The GOP’s gasoline alley

LesWaggoner BN 1 2012/03/11 02:41:23


By Dana Milbank, Published: March 7

The Republicans are synthesizing a higher-octane blend in their bid to fuel Americans’ anxiety about rising gas prices.

The Republican National Committee sent out talking points instructing party faithful to take up the issue. House Speaker John Boehner (Ohio) urged his caucus to do the same. And, on Wednesday, the House energy committee obliged: The Republican majority called in a bunch of oilmen for a hearing dedicated largely to blaming President Obama for high gas prices.

“The president got his wish,” announced Rep. Steve Scalise (R-La.). “He asked for $4 gasoline, he said he wanted it, he implemented policies to get us there, and now that the price is there and people across the country are furious with the prices, the president is trying to blame somebody else.”

Dana Milbank will live chat with readers Friday at Noon ET. Submit questions and opinions for Dana to respond to now.

But why blame Obama for $4 gas if you can tar him with $10 gas? Rep. David McKinley (R-W.Va.) asked a Big Oil man on the panel, Charles Drevna of the American Fuel and Petrochemical Manufacturers, what the price of a gallon would be if all domestic production ceased. “Ten dollars, like they pay in Europe?”

“That’s difficult to answer,” Drevna replied.

The lawmaker wasn’t satisfied. “This administration would like to wean us off our fossil fuels,” he announced, repeating the question.

“The cost? I can’t,” Big Oil demurred.

“Would we be paying $10 a gallon?” the congressman demanded.

“If not more,” the oilman finally answered.

In fact, domestic oil output has sharply increased under Obama to the highest level in nearly a decade and is expected to continue expanding. Even if that stopped, it’s not obvious that European price levels (which are inflated by taxes) would be an automatic result.

But reason has nothing to do with it. As the stock market advances and the labor market improves, Republicans are losing their best campaign themes. That makes the recent spike in gas prices — in part a byproduct of higher economic growth — a potentially crucial issue for the opposition. The facts aren’t on their side (policymakers have little sway over oil prices; and one policy area that is spurring prices, the prospect of attacking Iran, has been pushed by Republican presidential candidates), but political reality is: The incumbent will be credited or blamed for whatever happens on his watch.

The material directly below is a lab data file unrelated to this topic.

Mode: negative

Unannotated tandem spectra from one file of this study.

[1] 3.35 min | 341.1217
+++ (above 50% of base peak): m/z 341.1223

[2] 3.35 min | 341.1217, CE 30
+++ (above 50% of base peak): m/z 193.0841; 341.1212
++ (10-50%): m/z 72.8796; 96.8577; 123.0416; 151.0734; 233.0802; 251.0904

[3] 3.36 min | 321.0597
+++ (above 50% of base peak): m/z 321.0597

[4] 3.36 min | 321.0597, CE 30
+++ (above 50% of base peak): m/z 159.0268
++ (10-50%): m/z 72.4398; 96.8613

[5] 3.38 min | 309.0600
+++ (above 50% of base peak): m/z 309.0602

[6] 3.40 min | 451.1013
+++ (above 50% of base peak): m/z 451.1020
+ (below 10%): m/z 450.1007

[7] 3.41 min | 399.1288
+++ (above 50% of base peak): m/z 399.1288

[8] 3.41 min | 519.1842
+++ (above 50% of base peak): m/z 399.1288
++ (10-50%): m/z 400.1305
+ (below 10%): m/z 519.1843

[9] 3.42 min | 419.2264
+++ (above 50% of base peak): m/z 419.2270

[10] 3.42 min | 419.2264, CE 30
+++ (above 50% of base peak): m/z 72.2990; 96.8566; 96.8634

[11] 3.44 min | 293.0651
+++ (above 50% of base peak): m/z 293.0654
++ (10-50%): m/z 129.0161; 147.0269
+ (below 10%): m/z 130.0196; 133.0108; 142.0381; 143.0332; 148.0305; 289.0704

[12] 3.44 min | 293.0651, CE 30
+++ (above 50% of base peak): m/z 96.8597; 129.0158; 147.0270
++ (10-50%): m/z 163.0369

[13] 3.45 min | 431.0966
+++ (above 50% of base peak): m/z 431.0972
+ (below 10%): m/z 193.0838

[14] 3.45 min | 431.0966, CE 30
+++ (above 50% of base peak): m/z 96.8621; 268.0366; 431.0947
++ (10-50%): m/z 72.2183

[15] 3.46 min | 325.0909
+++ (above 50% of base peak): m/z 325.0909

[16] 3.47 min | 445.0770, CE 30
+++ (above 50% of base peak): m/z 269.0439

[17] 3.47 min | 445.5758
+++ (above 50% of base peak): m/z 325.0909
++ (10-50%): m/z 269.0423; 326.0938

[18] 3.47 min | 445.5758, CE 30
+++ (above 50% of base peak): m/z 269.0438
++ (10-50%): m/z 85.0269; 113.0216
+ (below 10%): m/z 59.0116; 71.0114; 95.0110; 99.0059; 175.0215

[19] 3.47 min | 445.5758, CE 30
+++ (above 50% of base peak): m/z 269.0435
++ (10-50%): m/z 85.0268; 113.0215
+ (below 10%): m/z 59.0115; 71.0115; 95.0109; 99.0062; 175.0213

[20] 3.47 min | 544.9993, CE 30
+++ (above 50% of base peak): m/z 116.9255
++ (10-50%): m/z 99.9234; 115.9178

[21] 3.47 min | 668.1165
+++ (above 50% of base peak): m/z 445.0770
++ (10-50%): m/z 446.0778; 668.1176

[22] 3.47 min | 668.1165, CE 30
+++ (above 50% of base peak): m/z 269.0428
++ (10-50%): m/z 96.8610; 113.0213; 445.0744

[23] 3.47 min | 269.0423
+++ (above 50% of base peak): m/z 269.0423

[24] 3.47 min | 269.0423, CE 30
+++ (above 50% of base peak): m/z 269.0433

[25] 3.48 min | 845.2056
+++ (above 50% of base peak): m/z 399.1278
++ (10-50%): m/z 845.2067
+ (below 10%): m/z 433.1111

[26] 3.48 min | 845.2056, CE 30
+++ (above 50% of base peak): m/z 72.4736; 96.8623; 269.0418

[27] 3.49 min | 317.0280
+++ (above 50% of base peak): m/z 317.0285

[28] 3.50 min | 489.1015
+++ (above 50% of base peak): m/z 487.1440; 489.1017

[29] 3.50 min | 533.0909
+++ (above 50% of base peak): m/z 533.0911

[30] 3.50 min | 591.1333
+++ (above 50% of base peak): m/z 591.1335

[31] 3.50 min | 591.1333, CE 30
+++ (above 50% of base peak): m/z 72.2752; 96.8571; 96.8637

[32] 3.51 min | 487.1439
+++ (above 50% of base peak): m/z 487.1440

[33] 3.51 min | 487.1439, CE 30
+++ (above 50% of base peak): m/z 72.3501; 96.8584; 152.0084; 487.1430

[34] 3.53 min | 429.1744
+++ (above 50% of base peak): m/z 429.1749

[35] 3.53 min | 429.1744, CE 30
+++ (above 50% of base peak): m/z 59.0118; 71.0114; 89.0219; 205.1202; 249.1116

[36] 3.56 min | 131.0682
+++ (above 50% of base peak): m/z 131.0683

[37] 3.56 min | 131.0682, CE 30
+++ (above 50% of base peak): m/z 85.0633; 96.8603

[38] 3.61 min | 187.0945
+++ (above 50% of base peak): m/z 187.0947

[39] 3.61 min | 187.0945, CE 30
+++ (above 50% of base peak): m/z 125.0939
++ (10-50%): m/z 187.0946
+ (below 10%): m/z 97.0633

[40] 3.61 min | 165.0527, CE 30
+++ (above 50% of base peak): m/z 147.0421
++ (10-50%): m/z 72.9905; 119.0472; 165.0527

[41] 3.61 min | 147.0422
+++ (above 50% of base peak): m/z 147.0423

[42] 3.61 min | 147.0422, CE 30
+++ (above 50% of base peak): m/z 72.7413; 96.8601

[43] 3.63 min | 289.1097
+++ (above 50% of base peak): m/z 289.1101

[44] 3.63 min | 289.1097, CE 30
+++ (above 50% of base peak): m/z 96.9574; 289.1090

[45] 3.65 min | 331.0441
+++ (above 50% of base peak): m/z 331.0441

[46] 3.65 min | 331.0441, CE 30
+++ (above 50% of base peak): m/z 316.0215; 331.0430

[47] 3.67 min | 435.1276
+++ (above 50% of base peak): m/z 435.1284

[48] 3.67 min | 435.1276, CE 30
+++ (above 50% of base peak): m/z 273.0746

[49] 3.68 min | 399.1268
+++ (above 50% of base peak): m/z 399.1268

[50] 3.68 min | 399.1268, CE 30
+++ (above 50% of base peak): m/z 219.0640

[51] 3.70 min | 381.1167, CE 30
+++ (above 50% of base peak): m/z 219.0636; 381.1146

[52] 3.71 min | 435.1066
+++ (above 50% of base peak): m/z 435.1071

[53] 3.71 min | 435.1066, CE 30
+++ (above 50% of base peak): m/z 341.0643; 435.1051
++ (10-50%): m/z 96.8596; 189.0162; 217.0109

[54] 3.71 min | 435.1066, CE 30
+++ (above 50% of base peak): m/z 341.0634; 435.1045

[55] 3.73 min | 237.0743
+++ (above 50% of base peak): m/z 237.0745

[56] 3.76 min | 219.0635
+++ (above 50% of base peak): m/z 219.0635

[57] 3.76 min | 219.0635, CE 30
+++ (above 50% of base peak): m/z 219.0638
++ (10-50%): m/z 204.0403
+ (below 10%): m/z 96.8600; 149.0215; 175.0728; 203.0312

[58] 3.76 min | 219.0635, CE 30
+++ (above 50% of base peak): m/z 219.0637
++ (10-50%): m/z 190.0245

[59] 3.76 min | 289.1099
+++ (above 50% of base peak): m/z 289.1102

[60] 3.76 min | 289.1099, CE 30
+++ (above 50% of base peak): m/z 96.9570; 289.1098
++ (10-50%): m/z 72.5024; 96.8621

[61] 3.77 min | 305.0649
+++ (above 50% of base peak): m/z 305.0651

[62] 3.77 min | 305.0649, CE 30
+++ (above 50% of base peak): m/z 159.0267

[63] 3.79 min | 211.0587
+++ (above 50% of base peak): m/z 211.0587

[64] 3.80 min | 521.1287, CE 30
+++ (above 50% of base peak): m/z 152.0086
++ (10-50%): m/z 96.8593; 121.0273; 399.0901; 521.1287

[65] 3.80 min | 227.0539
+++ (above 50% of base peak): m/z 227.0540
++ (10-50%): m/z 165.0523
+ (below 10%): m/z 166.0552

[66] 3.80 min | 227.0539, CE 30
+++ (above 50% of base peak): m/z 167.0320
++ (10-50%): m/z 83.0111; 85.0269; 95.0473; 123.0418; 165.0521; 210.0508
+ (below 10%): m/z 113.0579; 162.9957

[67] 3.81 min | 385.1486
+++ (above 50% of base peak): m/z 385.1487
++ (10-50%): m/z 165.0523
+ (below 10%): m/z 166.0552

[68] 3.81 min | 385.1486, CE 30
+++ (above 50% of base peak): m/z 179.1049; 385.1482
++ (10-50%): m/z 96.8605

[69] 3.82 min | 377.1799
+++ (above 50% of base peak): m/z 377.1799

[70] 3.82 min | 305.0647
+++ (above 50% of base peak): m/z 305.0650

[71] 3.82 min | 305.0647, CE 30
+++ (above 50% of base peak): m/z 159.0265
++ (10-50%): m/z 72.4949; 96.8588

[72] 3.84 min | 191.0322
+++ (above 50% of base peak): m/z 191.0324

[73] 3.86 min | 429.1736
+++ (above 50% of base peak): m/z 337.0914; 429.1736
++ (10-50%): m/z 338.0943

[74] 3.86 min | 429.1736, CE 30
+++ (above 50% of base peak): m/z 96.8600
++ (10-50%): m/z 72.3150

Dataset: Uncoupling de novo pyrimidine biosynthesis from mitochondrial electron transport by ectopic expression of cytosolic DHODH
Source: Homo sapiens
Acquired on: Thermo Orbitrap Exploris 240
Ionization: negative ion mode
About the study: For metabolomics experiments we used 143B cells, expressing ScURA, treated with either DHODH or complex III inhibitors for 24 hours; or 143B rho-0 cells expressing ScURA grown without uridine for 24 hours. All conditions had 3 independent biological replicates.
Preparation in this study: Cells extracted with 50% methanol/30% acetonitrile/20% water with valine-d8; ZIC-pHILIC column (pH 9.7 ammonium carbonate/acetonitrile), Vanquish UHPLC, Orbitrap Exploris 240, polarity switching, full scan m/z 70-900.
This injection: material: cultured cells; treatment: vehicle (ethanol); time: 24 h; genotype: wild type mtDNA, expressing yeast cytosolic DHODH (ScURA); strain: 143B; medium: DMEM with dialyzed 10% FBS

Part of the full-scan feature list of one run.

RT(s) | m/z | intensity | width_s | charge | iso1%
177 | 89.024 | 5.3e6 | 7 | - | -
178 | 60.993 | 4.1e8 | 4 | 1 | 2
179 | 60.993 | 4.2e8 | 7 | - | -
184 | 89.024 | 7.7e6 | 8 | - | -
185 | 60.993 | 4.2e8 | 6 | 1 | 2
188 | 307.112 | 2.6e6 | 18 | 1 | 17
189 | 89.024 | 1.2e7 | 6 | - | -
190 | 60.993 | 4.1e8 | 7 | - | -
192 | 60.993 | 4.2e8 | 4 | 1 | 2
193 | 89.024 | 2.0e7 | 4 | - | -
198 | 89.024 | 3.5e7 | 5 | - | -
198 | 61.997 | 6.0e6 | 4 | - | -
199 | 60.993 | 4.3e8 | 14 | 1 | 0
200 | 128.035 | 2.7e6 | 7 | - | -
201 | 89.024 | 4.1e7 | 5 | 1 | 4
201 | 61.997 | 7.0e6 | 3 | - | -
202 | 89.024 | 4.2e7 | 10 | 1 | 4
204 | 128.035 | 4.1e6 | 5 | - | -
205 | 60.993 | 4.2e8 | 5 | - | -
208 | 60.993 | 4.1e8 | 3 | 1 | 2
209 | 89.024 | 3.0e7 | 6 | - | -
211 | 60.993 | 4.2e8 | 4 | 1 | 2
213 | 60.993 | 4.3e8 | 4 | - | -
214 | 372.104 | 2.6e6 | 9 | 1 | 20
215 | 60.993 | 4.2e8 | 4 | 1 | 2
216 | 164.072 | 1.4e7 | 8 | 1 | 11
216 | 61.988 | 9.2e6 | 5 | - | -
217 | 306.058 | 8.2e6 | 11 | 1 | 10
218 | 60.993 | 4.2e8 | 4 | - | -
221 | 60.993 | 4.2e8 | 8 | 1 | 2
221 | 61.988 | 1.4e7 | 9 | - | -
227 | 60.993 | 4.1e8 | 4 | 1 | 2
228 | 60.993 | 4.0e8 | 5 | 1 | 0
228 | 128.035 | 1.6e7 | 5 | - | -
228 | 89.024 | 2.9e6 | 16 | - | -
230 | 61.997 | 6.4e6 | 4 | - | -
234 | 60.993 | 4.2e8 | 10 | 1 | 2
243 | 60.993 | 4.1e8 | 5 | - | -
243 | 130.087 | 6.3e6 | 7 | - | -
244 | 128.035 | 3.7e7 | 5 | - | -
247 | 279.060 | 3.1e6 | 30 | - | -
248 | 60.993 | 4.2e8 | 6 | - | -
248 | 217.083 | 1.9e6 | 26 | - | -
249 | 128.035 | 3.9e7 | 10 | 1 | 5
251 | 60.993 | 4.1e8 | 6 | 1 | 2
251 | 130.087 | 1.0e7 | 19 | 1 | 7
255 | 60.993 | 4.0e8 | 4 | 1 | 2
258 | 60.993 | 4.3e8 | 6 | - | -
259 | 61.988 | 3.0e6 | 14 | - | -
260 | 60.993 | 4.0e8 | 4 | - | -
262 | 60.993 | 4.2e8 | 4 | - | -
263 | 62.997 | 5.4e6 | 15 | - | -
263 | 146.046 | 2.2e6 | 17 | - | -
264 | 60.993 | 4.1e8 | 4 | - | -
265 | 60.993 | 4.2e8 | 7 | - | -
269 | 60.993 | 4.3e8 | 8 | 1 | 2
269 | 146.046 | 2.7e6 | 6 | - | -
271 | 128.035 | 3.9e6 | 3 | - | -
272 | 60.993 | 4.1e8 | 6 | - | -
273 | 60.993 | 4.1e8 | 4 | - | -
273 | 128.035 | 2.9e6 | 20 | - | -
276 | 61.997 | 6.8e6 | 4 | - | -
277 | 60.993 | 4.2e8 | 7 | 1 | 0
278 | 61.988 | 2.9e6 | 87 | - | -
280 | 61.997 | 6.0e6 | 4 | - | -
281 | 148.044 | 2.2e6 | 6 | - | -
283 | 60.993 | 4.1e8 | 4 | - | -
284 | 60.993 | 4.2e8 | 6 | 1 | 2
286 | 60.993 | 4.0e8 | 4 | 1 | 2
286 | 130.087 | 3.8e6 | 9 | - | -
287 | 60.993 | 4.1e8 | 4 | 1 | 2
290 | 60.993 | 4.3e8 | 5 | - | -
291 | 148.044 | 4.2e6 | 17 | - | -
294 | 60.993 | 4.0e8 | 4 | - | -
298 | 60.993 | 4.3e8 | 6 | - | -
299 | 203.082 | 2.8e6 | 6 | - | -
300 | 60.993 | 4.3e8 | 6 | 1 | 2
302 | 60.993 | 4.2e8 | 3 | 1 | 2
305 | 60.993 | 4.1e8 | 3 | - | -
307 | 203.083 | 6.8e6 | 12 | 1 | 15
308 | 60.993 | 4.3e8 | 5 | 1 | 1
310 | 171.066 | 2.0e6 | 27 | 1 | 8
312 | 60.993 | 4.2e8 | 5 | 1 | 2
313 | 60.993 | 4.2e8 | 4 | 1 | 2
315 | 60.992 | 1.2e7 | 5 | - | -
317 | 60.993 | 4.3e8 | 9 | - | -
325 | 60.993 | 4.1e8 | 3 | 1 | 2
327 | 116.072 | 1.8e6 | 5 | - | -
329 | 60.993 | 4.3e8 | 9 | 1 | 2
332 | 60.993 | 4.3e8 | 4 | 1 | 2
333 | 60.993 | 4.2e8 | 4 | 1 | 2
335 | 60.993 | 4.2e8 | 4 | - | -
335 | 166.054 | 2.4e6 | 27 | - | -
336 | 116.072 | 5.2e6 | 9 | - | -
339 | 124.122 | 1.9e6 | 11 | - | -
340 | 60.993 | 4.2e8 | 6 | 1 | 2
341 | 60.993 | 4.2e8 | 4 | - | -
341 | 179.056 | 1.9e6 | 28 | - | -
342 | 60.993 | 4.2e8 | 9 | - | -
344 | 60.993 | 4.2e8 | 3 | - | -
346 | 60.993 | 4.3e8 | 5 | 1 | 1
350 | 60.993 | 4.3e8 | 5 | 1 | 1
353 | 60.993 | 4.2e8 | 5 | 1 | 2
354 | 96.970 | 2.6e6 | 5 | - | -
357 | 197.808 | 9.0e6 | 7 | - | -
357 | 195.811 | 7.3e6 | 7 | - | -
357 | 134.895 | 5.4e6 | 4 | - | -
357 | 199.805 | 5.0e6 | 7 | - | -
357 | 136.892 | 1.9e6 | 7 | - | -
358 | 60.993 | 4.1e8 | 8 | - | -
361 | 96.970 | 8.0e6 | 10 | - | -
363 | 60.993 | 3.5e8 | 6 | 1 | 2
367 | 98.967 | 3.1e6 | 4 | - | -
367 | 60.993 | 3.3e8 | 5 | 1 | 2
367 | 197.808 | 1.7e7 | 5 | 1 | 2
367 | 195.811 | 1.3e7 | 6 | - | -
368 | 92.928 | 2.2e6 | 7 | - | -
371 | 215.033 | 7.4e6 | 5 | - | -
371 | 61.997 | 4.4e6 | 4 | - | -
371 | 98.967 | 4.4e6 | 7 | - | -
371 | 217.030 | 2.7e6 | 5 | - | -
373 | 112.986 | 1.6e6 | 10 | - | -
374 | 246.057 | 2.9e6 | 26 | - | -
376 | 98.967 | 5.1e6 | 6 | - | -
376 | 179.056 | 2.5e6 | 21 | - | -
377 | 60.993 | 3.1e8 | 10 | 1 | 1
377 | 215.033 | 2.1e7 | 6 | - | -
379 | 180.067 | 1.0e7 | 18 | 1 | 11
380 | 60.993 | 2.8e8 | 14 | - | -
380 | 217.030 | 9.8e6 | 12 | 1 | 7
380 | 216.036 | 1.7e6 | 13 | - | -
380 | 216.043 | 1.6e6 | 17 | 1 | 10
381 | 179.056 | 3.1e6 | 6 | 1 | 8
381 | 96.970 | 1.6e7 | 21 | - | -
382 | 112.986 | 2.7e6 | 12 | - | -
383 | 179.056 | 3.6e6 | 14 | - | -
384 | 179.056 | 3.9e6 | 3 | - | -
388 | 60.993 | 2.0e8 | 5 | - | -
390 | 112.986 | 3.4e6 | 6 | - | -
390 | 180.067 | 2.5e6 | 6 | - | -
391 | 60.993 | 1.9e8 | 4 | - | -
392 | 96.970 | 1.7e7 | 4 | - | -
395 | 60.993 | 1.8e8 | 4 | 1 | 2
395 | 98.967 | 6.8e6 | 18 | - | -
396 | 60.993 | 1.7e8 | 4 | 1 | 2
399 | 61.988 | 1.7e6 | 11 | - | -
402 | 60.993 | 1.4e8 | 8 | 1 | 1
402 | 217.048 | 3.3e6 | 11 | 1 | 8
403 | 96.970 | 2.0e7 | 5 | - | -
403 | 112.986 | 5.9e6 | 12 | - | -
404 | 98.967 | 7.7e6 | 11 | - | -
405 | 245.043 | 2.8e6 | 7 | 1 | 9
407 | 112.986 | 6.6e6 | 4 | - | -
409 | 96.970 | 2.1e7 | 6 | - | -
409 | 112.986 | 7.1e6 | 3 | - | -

At his Super Tuesday rally after winning the Georgia primary this week, Newt Gingrich, a White House contender, devoted much of his speech to attacking Obama for the higher prices, even misquoting a line from the president’s news conference earlier Tuesday to make it sound as though Obama cares about gas prices only because he is up for reelection. Gingrich repeated his implausible pledge that he would get gas prices down to $2.50 a gallon.

Other Republicans, meanwhile, continue to allege that Obama has been attempting to drive up gas prices. “It’s my view that the administration’s policies are actually designed to bring about higher gas prices,” Senate Minority Leader Mitch McConnell (Ky.) said in a floor speech Wednesday morning.